What's the Latest Development?
The time may be ripe for China to call in part of its nearly $3.5 trillion worth of US Treasury securities, steering the global economy into uncharted waters, says Alexander Friedman, an investment officer for UBS Wealth Management. The reason, says Friedman, is that China no longer depends on a strong dollar to fuel its export industry, and that cashing out on some of its dollar-backed securities may provide the Chinese government with some cash as it attempts to transition its economy to a consumer-oriented one similar to the United States'.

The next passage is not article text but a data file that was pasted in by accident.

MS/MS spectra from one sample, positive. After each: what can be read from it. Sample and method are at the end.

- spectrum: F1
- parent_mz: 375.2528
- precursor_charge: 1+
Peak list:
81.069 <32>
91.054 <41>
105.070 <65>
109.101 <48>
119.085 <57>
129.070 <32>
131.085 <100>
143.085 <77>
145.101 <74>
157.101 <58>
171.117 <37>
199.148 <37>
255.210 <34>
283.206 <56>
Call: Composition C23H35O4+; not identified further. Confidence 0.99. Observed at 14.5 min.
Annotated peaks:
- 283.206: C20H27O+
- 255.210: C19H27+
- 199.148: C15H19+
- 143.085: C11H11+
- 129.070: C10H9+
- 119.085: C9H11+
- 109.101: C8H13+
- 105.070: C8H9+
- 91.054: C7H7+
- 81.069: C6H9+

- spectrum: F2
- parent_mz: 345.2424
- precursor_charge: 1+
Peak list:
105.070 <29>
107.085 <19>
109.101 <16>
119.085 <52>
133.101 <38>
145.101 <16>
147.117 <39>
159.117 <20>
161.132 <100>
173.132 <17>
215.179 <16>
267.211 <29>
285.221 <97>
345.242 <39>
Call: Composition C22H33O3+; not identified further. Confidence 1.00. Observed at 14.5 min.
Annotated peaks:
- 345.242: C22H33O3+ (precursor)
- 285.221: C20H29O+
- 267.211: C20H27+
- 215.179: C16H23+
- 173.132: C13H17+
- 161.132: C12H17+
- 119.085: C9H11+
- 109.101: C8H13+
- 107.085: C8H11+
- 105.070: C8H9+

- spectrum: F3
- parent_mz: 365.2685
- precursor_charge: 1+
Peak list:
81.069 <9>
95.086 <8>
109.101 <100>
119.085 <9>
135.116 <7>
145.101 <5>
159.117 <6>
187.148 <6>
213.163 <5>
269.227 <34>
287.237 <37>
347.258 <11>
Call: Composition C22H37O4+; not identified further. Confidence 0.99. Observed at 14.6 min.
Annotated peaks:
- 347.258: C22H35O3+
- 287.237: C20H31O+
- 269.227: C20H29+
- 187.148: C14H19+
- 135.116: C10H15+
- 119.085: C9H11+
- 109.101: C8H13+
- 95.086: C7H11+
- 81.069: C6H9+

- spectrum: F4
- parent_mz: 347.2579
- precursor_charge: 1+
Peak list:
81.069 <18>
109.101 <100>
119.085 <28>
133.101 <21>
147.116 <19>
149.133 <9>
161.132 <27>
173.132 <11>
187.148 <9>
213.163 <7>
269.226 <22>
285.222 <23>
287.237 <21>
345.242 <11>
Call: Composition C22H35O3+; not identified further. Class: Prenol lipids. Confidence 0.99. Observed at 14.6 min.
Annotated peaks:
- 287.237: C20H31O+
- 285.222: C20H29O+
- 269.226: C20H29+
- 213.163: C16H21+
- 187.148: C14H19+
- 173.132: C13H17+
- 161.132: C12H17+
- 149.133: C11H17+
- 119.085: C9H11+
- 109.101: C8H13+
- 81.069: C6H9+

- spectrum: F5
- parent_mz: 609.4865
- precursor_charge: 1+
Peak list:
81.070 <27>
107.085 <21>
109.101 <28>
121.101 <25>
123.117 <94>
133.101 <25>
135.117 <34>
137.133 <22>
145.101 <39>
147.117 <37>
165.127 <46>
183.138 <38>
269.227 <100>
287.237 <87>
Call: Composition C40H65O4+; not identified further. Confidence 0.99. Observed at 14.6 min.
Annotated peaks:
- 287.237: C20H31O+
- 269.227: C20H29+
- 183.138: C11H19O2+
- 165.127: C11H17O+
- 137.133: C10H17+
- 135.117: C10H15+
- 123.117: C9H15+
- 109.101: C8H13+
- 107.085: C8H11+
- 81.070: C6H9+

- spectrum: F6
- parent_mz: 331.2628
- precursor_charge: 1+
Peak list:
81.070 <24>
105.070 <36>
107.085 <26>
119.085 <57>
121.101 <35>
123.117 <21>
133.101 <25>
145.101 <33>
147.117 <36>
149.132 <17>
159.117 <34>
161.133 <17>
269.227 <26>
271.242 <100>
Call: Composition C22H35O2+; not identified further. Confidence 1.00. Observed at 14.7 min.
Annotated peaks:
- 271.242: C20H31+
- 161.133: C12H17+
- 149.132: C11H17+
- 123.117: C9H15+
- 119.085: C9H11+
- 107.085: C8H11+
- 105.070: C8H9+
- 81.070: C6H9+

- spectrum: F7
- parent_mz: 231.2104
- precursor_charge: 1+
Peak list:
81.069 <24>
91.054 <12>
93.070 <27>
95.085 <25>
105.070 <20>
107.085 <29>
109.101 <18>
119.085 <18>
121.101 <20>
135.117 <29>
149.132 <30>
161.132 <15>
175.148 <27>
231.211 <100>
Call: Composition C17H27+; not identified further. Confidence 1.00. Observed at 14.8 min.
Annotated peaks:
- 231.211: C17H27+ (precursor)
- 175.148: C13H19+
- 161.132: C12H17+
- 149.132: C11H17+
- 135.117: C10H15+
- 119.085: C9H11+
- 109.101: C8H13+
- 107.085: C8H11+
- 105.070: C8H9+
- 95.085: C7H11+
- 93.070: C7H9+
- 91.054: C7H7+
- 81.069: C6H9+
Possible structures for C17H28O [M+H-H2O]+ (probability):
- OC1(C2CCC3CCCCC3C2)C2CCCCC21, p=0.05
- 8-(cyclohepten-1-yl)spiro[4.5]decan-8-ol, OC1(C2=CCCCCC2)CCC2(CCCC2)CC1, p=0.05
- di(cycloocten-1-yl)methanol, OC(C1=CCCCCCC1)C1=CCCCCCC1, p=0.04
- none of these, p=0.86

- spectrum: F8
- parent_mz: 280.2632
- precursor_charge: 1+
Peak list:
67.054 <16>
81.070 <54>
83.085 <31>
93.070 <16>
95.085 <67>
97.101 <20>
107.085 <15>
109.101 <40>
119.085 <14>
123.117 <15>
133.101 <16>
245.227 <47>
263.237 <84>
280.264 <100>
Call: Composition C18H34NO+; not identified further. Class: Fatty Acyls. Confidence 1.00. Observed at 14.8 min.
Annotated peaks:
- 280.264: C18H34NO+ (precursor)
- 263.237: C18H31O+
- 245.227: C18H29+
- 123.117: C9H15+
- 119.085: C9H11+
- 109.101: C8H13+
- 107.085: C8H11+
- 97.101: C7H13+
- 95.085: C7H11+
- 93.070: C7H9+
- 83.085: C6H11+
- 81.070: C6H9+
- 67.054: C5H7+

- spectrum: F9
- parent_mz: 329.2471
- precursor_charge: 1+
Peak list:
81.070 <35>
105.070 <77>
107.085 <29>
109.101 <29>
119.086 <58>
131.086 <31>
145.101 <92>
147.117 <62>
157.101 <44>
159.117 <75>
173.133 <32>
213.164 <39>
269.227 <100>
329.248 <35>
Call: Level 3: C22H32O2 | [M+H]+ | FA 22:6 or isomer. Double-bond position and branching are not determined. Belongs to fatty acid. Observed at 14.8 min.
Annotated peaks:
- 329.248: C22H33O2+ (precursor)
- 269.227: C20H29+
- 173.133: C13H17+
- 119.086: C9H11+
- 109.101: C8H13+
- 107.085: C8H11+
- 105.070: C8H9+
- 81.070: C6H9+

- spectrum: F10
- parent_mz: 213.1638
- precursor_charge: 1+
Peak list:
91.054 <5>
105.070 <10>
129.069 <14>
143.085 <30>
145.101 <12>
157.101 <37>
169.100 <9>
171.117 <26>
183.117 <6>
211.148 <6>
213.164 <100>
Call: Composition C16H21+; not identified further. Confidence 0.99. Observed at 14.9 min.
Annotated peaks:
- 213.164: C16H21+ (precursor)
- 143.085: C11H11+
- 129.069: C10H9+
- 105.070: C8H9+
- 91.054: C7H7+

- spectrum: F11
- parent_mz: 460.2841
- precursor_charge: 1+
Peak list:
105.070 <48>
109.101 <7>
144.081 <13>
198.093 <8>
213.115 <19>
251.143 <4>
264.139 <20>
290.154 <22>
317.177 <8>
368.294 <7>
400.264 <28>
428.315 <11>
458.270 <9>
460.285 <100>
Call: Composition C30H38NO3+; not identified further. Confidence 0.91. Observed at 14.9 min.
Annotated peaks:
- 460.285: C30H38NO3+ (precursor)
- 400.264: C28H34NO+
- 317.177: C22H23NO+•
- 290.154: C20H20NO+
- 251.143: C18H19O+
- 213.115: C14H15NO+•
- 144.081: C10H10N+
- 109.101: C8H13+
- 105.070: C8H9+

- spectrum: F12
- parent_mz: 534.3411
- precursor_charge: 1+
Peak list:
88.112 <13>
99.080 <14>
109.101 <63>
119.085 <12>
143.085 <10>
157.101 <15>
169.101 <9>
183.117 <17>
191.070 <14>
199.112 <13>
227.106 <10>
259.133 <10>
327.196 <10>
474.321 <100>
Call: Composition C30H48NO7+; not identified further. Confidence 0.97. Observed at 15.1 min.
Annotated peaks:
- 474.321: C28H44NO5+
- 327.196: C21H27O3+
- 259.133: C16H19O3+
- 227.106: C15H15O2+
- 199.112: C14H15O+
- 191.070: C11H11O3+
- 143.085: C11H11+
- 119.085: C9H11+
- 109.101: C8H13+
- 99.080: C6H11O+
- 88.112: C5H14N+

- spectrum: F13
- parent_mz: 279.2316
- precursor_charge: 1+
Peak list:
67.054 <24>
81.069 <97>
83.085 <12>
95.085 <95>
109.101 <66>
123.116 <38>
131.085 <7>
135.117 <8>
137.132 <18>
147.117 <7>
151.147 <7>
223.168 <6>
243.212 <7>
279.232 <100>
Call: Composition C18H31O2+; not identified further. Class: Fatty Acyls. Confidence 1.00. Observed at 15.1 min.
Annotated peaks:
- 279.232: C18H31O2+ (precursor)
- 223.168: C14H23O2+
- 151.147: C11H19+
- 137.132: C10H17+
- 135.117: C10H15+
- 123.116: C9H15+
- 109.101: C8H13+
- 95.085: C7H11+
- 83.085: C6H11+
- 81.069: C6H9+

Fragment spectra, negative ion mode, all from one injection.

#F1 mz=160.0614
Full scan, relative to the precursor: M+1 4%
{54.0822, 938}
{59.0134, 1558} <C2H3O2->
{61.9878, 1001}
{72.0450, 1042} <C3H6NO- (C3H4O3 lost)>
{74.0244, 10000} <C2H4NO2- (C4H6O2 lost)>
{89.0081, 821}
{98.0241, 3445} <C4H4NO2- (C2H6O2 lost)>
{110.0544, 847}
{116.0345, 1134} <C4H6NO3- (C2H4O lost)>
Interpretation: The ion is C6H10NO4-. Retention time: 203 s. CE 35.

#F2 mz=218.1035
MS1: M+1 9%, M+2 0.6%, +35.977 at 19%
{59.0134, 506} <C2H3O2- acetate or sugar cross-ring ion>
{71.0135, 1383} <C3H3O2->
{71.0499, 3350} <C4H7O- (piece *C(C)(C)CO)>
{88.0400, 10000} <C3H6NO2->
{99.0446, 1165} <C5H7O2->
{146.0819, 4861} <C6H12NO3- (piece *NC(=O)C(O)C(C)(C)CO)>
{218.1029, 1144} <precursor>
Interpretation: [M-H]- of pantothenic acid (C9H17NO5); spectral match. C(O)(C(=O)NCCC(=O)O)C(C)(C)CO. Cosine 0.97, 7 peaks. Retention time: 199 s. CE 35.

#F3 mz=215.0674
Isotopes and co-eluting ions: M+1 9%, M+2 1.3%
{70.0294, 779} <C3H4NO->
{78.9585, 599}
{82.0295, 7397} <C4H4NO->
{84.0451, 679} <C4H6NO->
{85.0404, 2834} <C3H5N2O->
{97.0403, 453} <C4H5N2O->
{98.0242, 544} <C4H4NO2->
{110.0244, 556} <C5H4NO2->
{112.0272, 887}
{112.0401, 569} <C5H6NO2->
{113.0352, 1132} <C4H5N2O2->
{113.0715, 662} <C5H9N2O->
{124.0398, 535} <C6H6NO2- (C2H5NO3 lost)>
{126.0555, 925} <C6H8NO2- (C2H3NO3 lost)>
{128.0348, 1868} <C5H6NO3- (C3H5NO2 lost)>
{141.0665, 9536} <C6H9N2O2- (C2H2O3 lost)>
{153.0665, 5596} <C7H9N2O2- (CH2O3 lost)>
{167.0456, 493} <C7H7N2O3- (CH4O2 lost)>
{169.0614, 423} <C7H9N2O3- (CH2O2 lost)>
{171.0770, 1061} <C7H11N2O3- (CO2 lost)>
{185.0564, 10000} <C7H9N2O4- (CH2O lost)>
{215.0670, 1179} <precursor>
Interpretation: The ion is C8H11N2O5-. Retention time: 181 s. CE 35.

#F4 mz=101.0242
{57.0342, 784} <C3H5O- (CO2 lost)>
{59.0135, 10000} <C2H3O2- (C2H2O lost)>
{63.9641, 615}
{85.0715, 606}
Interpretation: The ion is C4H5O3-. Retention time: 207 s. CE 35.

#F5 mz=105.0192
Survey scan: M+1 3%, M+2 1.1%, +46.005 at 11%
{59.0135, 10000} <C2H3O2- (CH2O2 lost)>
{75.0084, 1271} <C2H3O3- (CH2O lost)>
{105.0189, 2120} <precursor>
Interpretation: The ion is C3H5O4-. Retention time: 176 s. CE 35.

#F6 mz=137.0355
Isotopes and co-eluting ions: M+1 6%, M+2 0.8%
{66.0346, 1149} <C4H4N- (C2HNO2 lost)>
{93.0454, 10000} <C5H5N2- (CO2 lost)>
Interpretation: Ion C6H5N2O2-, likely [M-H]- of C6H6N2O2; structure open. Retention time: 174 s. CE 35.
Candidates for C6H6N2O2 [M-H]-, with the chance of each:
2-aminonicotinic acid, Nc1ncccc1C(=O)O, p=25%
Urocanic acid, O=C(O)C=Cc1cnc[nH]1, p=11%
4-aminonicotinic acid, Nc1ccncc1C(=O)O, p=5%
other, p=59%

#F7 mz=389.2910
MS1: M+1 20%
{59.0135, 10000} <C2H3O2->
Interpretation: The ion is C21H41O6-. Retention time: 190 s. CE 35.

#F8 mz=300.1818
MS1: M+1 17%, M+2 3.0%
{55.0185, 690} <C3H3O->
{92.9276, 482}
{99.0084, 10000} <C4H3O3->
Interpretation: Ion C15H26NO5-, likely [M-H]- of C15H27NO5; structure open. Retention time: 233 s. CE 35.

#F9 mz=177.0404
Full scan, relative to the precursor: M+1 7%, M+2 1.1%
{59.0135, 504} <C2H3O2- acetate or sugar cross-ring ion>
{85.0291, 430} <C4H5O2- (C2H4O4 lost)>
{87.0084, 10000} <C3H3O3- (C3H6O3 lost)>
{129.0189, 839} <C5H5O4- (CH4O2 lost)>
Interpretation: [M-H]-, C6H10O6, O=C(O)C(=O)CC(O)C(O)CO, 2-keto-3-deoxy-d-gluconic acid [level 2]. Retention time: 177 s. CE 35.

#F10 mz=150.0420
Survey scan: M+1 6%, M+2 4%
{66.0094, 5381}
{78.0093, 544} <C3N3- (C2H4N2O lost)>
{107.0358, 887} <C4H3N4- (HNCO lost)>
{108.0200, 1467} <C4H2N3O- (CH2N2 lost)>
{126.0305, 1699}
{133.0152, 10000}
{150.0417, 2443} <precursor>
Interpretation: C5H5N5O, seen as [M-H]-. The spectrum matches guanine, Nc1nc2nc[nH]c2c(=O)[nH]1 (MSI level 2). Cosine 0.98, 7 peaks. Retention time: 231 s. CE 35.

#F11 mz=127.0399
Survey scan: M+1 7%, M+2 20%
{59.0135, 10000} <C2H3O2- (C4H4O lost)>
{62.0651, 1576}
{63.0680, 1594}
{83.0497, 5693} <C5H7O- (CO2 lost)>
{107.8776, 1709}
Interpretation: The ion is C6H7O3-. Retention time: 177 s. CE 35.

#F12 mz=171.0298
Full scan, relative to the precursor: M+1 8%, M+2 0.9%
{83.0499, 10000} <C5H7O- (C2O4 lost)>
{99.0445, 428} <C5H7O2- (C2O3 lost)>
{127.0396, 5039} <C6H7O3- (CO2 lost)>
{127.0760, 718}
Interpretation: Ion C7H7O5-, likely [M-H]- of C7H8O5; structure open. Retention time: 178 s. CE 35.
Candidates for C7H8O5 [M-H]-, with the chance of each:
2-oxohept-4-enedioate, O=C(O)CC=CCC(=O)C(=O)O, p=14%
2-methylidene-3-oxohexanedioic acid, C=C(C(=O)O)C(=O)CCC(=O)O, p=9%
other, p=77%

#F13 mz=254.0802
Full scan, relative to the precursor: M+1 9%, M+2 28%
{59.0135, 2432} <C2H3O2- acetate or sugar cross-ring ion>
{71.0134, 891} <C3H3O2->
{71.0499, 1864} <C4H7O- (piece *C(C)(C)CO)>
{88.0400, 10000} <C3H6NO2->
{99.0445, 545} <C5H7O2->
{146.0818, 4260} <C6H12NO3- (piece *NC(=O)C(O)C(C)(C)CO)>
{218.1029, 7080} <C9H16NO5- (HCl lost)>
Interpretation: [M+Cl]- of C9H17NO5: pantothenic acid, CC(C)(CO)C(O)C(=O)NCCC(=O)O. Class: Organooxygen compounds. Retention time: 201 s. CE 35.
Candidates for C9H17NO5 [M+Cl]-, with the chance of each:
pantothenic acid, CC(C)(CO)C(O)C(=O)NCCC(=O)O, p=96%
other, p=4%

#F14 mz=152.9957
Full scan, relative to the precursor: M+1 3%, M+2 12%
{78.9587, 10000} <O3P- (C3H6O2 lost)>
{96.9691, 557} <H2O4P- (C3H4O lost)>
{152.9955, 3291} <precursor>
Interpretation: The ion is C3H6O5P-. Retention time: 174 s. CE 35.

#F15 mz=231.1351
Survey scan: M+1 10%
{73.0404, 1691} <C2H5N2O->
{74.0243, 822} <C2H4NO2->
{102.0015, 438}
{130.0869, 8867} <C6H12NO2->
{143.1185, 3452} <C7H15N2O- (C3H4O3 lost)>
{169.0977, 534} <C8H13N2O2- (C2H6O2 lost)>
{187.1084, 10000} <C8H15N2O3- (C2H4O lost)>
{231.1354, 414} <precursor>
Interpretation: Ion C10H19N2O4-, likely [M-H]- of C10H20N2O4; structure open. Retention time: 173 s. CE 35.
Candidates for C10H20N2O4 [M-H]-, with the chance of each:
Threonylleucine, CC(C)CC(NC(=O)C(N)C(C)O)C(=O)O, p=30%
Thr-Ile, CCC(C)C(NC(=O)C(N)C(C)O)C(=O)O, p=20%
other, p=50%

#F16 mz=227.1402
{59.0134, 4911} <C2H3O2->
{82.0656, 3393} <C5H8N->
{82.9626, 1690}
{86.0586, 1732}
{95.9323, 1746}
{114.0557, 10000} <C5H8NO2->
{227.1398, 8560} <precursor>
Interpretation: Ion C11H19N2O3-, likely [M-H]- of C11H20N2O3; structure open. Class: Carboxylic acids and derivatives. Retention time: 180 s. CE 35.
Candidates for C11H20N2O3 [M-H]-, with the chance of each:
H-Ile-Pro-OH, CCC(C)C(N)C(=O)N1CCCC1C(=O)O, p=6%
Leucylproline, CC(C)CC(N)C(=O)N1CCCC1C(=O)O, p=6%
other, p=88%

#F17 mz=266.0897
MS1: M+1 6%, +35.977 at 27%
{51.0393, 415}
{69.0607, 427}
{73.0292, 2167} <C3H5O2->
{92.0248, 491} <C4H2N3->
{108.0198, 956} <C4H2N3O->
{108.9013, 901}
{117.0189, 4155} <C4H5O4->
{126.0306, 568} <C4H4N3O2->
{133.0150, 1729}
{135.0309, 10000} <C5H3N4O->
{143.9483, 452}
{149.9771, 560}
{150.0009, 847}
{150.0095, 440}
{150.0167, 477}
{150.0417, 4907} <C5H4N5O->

What's the Big Idea?
Through the first decade of the twenty-first century, cash infusion from China fueled growth in the United States to the tune of nearly $3.5 trillion. The economic effect of China selling off its US debt would include a dollar of much lower value, possibly derailing a fledgling recovery from the financial crises that have consumed half a decade. Against the prospect of a Chinese sell-off of US debt, "the US Federal Reserve, rather than focusing only on 'tapering' its monthly purchases of long-term securities," should be prepared to continue its policy of quantitative easing.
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